On the offensive side, the charge is led by first baseman Vince Sinisi (.344/.429/.516), a second round draft pick for the Rangers, second baseman Enrique Cruz (.339/.438/.555), and center fielder Austin Davis (.352/.446/.526). It's an extremely balanced attack with no real weak links, but the team's strength definitely lies on the offensive side of the ball--average runs per game nationally this year is around 6.1, while Rice has outscored their opponents 484-213 in 67 games.
Defensively, the Owls are top-notch; their Defensive Efficiency of .702 will most likely place them in the top 10 nationally when I get the numbers compiled this summer.
Stanford has been the best program in the nation over the course of the last five years, and they don't have a national title to show for it, having lost two title games during that time. This is, however, their fifth consecutive year to make it to Omaha, an astounding feat when you realize that the apparent first question on the selection committee's agenda each year is, "Which underrated Western teams do we send to take a shot at Stanford this year?" They've generally hosted one of the two or three toughest regionals each year and then faced a top 10 opponent in the super-regionals, and they've won every single one of them under the current 64-team format. Don't think Buffalo Bills, think Atlanta Braves.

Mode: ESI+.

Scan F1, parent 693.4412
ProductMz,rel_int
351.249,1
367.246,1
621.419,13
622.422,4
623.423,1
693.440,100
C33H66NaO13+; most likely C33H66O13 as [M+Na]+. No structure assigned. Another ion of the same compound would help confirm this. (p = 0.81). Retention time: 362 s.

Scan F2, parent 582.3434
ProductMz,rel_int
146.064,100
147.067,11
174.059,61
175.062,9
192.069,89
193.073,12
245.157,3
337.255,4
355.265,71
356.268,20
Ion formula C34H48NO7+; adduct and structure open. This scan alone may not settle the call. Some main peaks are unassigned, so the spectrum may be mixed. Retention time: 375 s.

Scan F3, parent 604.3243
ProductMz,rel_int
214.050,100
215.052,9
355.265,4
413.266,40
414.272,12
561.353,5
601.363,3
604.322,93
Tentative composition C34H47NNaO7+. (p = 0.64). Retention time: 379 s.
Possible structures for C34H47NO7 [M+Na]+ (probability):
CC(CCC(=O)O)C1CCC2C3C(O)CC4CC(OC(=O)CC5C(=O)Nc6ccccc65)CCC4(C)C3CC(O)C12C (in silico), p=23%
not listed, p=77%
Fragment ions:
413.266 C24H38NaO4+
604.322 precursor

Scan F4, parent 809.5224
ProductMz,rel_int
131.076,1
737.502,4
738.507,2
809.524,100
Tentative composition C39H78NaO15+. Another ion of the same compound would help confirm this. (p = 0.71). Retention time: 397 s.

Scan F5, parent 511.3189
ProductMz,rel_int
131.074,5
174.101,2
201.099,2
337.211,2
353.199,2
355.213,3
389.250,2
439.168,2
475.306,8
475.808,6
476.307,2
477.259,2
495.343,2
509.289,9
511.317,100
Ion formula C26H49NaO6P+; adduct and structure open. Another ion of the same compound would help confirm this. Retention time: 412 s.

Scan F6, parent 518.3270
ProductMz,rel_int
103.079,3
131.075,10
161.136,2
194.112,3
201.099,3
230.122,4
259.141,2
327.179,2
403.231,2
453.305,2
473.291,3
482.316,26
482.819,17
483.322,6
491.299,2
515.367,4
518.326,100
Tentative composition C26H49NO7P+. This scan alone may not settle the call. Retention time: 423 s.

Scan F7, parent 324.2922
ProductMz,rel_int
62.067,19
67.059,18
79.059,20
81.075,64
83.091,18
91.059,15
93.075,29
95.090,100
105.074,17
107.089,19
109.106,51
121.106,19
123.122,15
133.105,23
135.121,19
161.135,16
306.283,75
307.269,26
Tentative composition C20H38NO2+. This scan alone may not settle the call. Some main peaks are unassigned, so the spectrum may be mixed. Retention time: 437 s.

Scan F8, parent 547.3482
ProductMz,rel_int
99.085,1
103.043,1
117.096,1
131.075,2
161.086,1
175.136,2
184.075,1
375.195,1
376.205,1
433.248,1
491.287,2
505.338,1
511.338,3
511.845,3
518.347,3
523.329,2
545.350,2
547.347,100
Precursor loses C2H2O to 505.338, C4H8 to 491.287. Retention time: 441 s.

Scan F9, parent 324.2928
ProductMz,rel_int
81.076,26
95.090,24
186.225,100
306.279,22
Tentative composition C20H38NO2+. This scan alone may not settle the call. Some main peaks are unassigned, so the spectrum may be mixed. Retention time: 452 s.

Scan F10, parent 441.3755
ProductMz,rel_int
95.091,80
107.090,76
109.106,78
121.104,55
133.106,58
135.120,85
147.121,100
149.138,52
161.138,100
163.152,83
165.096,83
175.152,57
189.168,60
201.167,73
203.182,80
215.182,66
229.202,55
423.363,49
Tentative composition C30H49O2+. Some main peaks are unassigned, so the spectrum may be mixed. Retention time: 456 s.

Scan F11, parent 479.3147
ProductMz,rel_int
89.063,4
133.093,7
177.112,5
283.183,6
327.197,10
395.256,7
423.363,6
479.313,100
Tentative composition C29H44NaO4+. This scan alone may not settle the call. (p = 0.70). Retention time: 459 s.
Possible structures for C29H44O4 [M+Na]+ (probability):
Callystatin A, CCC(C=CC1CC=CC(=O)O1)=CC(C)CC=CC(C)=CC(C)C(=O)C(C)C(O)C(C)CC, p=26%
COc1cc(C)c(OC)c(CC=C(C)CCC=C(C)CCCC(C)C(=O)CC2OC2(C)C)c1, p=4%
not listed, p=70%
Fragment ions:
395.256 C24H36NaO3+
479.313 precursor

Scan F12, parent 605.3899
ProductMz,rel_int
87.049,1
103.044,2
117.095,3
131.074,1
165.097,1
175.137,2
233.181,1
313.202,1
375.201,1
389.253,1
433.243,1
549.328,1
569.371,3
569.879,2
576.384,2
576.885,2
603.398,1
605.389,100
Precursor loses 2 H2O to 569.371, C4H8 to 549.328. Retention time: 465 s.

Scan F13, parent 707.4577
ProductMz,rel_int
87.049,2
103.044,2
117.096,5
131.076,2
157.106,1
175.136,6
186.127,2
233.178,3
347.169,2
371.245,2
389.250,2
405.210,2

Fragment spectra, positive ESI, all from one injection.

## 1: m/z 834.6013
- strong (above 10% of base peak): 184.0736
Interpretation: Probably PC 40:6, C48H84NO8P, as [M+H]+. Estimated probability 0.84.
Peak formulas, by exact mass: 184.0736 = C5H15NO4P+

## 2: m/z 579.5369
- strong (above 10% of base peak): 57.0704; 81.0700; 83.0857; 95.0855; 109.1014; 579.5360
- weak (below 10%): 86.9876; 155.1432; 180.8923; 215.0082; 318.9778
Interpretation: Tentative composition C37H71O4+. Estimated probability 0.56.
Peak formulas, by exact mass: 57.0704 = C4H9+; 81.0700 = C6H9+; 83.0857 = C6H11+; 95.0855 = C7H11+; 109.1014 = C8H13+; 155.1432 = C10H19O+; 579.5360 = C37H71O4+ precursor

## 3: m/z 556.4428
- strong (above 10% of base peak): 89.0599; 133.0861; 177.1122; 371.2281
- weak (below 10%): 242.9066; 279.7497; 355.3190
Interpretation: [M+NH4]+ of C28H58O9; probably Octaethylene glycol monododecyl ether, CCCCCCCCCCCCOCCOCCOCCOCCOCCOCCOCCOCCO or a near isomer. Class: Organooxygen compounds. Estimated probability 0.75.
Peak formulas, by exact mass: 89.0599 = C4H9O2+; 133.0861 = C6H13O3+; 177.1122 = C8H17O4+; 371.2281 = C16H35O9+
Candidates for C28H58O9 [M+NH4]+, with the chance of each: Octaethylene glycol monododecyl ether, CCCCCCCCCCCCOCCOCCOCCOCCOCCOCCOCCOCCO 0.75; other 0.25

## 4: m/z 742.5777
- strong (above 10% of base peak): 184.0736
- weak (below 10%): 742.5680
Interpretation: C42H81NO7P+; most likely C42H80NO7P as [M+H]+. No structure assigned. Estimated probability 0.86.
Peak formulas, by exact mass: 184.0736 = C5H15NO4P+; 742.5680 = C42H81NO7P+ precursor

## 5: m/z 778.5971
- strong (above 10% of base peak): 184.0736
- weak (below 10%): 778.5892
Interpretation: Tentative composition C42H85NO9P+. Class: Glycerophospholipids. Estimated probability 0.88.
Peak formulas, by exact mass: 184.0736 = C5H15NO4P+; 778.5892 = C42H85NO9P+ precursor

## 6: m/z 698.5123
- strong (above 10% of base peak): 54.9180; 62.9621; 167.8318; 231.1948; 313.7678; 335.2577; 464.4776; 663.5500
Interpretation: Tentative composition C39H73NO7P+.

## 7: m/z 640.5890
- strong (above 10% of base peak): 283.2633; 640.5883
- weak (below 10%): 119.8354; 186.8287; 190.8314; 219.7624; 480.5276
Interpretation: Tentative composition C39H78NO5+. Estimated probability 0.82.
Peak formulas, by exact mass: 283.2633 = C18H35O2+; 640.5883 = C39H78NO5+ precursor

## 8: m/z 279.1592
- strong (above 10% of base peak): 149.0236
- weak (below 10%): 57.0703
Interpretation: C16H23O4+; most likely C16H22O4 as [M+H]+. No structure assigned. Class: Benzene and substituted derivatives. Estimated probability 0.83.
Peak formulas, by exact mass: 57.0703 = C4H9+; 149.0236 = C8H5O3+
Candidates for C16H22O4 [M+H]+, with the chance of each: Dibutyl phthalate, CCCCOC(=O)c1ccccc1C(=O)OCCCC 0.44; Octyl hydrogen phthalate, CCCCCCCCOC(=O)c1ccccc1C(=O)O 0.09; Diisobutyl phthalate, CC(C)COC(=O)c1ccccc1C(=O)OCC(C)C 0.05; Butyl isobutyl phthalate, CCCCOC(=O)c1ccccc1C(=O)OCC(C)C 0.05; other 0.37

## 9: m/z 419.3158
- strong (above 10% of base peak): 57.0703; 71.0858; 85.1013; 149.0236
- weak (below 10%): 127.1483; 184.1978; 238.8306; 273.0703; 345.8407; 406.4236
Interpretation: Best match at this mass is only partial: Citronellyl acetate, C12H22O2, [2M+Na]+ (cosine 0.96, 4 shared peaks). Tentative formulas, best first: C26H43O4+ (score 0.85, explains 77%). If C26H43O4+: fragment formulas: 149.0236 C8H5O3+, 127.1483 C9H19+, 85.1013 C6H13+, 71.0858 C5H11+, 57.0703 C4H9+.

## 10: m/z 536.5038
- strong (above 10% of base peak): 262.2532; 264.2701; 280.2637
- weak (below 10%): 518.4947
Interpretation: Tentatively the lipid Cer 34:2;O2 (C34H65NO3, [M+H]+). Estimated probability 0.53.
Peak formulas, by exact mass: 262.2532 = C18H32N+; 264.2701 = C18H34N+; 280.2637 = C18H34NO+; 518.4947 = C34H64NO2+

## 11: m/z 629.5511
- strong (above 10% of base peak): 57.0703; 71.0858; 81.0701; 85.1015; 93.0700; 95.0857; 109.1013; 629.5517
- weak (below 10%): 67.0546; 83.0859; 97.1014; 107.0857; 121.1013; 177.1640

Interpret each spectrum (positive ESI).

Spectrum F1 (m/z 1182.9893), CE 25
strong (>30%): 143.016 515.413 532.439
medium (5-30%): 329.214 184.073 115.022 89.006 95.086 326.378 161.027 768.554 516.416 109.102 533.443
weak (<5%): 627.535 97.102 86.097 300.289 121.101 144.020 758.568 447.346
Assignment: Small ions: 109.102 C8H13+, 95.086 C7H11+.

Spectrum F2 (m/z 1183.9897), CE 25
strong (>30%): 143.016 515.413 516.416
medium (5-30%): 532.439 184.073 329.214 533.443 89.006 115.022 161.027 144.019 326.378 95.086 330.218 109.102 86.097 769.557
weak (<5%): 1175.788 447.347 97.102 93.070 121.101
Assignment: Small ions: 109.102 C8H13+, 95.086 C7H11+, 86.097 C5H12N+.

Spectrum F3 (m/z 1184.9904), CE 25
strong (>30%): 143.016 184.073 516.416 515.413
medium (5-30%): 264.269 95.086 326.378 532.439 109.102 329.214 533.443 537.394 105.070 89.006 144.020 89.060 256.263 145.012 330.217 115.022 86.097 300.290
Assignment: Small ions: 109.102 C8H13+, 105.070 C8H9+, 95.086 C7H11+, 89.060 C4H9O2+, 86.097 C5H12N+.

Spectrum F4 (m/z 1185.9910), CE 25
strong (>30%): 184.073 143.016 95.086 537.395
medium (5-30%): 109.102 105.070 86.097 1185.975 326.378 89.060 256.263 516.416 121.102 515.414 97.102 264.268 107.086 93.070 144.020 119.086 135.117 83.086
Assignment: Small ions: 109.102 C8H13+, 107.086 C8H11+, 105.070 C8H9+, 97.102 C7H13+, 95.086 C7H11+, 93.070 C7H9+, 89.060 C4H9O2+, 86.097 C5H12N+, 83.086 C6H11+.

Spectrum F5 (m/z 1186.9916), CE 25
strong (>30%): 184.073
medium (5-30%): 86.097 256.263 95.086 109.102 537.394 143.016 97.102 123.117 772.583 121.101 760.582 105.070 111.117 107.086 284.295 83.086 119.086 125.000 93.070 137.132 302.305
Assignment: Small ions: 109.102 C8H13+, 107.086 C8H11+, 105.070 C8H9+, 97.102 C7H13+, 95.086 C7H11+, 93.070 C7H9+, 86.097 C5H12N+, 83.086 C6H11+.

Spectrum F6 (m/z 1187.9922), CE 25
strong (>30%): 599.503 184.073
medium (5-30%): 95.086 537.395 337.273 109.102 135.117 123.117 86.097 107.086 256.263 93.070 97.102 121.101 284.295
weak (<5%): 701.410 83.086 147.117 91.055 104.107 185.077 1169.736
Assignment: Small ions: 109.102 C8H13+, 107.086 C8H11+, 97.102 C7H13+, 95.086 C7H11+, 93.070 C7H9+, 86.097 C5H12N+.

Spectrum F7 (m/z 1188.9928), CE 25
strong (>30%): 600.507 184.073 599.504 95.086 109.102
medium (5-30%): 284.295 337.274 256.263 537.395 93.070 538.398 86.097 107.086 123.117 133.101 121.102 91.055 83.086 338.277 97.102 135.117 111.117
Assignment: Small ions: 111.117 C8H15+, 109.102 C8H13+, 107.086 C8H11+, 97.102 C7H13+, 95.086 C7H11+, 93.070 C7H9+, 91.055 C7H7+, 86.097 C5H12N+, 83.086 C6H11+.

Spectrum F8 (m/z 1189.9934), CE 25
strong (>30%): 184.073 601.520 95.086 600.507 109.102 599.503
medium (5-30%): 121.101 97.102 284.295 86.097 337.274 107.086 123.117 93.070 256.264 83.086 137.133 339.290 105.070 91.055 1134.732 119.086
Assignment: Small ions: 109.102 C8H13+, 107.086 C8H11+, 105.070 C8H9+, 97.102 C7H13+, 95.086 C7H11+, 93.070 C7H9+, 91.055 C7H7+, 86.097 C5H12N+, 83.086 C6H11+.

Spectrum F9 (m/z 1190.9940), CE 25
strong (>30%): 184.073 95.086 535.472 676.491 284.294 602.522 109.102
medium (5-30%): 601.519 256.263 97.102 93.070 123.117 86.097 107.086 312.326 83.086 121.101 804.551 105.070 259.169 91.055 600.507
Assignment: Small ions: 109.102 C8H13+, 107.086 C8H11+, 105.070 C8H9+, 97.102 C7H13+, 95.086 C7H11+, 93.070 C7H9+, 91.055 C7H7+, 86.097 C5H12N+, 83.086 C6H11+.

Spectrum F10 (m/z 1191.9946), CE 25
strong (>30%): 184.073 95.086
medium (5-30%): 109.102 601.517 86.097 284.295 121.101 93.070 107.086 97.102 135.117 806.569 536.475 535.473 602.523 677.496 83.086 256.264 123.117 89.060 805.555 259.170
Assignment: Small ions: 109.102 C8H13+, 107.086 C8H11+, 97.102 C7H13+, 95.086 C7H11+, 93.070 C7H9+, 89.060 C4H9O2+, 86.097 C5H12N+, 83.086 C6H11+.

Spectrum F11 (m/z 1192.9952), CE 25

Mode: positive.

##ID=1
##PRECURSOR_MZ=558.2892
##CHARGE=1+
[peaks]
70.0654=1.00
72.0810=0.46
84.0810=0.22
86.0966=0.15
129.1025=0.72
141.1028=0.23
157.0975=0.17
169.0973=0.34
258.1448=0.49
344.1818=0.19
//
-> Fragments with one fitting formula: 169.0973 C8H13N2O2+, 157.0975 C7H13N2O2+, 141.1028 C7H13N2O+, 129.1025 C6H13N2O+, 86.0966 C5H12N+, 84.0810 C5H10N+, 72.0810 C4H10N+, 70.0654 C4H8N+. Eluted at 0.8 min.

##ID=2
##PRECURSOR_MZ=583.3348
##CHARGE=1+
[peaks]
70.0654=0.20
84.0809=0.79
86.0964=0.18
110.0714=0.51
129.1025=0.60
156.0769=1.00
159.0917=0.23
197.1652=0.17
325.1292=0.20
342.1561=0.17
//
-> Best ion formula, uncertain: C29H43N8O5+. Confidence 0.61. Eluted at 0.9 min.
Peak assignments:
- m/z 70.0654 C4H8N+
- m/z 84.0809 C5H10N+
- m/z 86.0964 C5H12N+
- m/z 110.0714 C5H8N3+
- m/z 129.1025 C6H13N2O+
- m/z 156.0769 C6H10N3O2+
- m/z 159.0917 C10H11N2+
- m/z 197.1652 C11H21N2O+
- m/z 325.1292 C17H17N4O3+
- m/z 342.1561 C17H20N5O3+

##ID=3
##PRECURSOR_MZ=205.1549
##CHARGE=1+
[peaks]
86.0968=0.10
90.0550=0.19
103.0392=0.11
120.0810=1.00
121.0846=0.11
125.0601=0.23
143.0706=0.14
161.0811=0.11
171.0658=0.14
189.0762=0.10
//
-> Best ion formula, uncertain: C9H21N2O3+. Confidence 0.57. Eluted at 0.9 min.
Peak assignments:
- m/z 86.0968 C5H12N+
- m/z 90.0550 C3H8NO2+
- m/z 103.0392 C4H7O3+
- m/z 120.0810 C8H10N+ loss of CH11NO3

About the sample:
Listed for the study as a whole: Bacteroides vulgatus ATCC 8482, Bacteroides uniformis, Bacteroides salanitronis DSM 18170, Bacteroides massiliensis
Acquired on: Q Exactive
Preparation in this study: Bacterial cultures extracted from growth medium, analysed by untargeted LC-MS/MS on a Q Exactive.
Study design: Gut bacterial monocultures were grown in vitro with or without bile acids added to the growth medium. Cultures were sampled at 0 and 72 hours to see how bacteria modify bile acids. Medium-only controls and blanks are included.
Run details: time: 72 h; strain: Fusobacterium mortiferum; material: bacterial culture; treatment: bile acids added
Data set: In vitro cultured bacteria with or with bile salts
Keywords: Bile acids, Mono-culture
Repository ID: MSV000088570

This year, the team started off an uncharacteristically slow 3-5, being swept by Cal State Fullerton and losing two of three to Florida State before catching fire, currently sitting at 51-15 against the #6 schedule in the nation. They've risen steadily through the ratings ever since, and have tentatively moved into the #1 spot based on the CWS results.